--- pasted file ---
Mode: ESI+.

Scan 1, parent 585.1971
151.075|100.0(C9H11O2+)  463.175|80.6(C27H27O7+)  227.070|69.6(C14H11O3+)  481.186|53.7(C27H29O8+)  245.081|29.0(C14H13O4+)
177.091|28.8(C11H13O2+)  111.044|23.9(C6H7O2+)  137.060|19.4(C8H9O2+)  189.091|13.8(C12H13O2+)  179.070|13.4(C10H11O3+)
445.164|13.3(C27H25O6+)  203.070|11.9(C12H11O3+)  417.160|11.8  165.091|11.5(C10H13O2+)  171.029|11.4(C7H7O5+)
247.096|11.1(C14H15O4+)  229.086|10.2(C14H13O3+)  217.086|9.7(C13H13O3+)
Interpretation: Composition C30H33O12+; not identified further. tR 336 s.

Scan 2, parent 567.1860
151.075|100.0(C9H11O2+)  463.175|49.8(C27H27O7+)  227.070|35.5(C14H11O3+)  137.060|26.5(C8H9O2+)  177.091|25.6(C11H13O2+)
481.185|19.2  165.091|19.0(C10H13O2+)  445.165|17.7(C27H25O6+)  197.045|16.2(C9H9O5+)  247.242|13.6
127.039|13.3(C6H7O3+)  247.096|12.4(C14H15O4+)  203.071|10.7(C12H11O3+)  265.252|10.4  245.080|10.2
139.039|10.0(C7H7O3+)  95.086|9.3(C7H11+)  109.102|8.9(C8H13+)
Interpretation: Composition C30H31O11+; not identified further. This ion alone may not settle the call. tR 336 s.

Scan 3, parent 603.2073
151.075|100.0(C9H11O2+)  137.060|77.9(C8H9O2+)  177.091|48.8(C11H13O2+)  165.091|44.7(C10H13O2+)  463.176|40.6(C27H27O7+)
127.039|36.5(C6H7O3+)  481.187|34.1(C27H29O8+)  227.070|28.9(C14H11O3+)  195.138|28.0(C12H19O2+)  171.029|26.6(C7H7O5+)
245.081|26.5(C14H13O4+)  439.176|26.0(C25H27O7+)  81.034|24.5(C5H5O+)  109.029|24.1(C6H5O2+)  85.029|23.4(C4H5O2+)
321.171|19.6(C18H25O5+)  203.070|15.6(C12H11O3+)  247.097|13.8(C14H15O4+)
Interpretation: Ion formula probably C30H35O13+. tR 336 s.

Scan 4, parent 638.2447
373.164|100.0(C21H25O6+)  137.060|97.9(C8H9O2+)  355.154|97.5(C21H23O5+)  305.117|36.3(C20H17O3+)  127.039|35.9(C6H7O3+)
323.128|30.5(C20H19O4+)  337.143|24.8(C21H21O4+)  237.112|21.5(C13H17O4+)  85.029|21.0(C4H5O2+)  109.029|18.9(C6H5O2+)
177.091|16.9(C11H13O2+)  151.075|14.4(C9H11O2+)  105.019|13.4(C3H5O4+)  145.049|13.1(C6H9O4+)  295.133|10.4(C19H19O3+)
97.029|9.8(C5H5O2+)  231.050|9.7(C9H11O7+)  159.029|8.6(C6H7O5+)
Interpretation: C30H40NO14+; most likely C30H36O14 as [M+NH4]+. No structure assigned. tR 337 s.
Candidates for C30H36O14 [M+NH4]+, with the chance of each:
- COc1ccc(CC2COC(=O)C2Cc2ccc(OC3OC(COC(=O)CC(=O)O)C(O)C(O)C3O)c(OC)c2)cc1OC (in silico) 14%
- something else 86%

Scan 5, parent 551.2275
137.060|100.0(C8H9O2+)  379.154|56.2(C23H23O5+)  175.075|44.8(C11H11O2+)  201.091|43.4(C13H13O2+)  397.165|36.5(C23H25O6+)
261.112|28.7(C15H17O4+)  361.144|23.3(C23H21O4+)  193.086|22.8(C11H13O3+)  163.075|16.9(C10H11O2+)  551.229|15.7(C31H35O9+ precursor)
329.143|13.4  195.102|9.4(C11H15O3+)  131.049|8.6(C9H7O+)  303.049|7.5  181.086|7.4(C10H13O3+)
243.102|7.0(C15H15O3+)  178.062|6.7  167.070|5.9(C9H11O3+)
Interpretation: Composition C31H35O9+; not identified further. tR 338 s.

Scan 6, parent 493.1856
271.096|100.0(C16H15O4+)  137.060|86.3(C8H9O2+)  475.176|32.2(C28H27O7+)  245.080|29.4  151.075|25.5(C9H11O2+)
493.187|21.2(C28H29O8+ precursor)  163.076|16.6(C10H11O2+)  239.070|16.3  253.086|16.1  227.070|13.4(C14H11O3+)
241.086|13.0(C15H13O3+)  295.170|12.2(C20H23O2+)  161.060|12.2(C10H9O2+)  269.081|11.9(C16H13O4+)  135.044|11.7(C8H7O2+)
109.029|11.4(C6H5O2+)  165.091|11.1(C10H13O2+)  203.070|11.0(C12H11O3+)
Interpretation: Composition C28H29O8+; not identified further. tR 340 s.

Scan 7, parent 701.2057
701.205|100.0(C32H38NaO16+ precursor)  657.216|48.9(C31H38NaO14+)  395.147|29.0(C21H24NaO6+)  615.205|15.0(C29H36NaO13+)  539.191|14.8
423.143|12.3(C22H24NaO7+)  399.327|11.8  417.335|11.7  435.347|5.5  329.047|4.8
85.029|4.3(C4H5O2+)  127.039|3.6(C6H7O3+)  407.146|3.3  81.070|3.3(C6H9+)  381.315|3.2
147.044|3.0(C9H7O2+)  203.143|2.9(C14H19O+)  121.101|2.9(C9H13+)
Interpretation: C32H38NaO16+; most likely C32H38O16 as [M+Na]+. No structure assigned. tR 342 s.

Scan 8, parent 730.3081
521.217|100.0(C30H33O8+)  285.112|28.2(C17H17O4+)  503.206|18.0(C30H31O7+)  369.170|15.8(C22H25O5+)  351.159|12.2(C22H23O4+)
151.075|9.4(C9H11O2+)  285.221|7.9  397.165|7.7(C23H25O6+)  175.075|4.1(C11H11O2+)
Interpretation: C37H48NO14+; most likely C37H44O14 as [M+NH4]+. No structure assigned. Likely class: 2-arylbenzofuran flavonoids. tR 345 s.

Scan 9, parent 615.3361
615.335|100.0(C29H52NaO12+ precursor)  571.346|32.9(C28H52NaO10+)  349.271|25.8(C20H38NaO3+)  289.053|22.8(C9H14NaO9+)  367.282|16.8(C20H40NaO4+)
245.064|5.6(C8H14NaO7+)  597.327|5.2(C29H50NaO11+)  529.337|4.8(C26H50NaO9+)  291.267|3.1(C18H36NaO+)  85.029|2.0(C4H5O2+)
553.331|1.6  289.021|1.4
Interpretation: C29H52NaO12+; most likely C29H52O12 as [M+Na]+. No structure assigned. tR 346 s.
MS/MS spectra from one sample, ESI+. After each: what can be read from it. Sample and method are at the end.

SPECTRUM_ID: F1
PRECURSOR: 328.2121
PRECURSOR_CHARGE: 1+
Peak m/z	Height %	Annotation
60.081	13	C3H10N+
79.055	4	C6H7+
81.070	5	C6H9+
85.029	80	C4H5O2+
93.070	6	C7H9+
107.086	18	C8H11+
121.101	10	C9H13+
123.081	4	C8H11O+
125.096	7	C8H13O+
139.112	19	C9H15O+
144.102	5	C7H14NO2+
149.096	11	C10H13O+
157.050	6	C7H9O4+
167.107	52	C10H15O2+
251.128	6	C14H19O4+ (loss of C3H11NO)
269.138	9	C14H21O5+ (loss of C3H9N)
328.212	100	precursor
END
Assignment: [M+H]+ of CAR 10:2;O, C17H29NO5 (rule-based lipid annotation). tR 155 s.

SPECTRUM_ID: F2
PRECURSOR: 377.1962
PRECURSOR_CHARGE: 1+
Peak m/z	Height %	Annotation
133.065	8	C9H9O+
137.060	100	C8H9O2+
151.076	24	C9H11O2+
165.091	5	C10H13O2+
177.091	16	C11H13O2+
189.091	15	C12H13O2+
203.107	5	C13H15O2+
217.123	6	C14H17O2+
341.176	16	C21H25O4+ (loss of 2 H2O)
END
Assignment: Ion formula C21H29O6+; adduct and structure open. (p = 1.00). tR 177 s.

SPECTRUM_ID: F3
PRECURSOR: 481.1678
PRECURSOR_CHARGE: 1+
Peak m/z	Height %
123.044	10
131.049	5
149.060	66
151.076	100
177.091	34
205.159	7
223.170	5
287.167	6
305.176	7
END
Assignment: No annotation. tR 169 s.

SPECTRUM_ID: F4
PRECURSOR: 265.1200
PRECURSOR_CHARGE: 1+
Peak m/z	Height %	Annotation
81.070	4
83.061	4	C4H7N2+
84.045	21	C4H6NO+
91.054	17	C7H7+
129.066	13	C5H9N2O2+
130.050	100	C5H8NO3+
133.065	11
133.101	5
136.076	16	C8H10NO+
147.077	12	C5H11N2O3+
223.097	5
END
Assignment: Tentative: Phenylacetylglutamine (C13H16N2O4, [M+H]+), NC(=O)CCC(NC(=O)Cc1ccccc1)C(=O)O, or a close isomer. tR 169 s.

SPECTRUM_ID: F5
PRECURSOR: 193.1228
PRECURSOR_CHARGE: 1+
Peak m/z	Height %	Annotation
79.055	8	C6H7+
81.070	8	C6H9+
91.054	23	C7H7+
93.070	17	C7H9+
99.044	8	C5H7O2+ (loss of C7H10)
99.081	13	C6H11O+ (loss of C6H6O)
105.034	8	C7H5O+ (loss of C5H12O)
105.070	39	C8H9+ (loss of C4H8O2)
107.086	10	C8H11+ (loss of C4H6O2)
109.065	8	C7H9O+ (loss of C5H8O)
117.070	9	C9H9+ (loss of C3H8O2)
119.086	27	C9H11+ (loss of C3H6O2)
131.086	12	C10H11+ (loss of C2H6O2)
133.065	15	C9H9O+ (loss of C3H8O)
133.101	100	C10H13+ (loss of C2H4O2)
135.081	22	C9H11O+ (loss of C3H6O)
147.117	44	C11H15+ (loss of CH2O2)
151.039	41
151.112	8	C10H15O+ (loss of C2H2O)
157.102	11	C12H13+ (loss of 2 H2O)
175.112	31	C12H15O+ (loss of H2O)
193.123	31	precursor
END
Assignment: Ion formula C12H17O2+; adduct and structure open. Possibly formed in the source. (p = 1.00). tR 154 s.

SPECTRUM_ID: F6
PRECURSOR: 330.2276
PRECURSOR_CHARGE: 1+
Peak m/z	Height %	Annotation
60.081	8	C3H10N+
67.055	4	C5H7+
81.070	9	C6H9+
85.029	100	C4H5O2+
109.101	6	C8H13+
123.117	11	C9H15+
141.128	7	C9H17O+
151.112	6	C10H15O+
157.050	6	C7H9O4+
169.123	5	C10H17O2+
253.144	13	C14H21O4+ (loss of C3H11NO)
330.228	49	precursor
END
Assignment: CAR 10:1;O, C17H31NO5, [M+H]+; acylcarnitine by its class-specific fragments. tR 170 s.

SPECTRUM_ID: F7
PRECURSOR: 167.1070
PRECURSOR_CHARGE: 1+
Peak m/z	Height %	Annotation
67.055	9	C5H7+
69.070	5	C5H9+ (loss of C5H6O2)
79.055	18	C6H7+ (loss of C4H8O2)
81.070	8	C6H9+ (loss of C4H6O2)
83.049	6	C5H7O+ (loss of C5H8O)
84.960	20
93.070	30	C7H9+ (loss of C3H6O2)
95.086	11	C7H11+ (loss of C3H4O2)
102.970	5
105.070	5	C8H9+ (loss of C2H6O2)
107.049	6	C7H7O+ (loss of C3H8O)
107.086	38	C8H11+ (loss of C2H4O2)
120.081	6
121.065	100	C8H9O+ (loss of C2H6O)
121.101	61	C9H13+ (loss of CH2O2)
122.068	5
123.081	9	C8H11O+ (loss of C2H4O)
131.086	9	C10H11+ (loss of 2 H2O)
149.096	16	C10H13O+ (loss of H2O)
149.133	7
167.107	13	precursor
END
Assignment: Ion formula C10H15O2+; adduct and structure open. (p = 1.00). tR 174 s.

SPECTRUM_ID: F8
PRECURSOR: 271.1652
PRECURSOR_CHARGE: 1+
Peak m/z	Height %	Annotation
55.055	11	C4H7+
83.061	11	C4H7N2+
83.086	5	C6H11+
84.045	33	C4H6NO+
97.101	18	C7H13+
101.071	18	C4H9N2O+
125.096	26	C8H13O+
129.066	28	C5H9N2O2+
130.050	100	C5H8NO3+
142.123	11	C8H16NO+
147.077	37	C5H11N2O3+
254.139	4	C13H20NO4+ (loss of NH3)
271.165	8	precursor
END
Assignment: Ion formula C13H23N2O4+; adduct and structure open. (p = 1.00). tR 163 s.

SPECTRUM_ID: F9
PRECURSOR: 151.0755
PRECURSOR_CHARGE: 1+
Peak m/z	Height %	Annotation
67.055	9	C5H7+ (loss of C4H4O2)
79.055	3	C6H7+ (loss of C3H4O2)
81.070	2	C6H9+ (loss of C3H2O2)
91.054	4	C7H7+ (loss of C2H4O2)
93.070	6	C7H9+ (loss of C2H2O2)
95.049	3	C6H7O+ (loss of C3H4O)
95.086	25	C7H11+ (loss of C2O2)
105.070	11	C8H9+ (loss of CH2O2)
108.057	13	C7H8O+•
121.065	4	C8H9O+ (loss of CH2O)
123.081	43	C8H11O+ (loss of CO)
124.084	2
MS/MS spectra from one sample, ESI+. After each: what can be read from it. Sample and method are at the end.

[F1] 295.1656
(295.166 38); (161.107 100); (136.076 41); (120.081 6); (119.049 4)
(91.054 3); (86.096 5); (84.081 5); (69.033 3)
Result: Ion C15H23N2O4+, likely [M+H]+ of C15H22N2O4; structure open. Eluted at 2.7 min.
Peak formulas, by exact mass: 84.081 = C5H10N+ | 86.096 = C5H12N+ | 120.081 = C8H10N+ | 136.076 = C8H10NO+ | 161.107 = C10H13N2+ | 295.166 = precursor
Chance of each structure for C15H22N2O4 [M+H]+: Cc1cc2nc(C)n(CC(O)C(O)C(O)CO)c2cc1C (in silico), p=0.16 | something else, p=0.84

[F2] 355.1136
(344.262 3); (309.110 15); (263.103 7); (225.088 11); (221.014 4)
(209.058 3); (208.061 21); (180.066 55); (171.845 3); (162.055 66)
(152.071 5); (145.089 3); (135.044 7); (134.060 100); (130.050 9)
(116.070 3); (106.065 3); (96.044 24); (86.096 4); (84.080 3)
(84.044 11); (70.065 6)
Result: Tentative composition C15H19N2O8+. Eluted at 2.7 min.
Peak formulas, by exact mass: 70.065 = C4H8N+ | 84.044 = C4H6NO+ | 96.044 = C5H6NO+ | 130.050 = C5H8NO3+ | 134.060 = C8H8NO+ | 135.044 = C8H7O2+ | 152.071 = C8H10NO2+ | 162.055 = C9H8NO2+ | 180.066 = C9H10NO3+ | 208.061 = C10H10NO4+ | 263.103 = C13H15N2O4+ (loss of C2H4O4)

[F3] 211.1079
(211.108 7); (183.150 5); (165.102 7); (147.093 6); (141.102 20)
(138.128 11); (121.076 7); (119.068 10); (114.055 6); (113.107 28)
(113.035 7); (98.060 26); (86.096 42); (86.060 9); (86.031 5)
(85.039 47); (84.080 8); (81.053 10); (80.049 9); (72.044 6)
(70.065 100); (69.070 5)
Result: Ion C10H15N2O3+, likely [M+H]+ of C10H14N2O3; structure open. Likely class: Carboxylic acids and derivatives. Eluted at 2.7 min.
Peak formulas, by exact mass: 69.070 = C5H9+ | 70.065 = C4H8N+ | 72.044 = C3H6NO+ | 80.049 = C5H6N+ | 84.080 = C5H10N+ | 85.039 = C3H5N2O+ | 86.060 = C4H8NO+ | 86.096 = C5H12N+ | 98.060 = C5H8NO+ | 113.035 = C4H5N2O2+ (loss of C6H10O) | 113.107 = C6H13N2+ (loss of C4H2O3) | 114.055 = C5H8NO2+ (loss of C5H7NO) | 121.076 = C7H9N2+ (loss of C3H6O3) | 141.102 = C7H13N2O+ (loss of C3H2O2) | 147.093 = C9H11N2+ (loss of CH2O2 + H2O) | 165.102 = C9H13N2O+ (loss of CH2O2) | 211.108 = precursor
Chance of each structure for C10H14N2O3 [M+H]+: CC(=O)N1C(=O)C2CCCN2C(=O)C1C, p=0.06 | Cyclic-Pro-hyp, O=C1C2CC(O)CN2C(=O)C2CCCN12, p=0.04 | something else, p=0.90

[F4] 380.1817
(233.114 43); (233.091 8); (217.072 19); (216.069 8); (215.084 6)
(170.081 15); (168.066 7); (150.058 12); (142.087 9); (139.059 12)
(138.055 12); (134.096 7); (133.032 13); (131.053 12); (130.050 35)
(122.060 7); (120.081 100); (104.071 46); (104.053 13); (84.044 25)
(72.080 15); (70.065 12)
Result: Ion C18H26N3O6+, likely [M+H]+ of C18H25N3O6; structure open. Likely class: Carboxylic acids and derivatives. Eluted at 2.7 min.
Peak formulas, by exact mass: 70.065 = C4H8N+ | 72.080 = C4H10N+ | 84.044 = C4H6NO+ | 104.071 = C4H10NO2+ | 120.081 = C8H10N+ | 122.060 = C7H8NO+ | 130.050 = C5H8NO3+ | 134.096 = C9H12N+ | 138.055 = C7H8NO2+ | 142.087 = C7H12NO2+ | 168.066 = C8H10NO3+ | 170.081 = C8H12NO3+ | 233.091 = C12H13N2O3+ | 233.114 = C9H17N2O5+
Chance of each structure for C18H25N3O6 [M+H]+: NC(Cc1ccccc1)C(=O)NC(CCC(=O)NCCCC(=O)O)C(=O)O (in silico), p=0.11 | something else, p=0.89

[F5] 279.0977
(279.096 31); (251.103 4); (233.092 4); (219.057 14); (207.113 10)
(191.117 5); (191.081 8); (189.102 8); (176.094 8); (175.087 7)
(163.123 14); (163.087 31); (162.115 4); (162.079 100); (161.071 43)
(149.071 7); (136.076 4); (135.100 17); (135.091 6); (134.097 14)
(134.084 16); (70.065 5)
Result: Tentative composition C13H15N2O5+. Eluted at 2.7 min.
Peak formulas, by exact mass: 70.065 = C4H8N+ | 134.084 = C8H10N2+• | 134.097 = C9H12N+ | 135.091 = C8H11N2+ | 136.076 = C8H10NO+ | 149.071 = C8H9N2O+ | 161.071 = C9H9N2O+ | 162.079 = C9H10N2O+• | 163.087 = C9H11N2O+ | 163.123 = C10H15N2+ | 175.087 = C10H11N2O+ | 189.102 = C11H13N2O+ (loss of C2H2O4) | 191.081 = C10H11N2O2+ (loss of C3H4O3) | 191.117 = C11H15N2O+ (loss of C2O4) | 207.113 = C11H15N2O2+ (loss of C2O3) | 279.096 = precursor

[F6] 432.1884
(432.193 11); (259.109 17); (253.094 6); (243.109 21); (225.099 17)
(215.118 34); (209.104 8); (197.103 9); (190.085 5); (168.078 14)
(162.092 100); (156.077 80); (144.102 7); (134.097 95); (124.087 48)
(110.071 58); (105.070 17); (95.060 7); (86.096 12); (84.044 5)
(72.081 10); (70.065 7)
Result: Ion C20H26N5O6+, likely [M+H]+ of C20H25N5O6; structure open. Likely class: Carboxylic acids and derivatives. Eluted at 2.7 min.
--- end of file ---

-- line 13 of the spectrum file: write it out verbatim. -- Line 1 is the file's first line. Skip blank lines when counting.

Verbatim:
Interpretation: Composition C30H31O11+; not identified further. This ion alone may not settle the call. tR 336 s.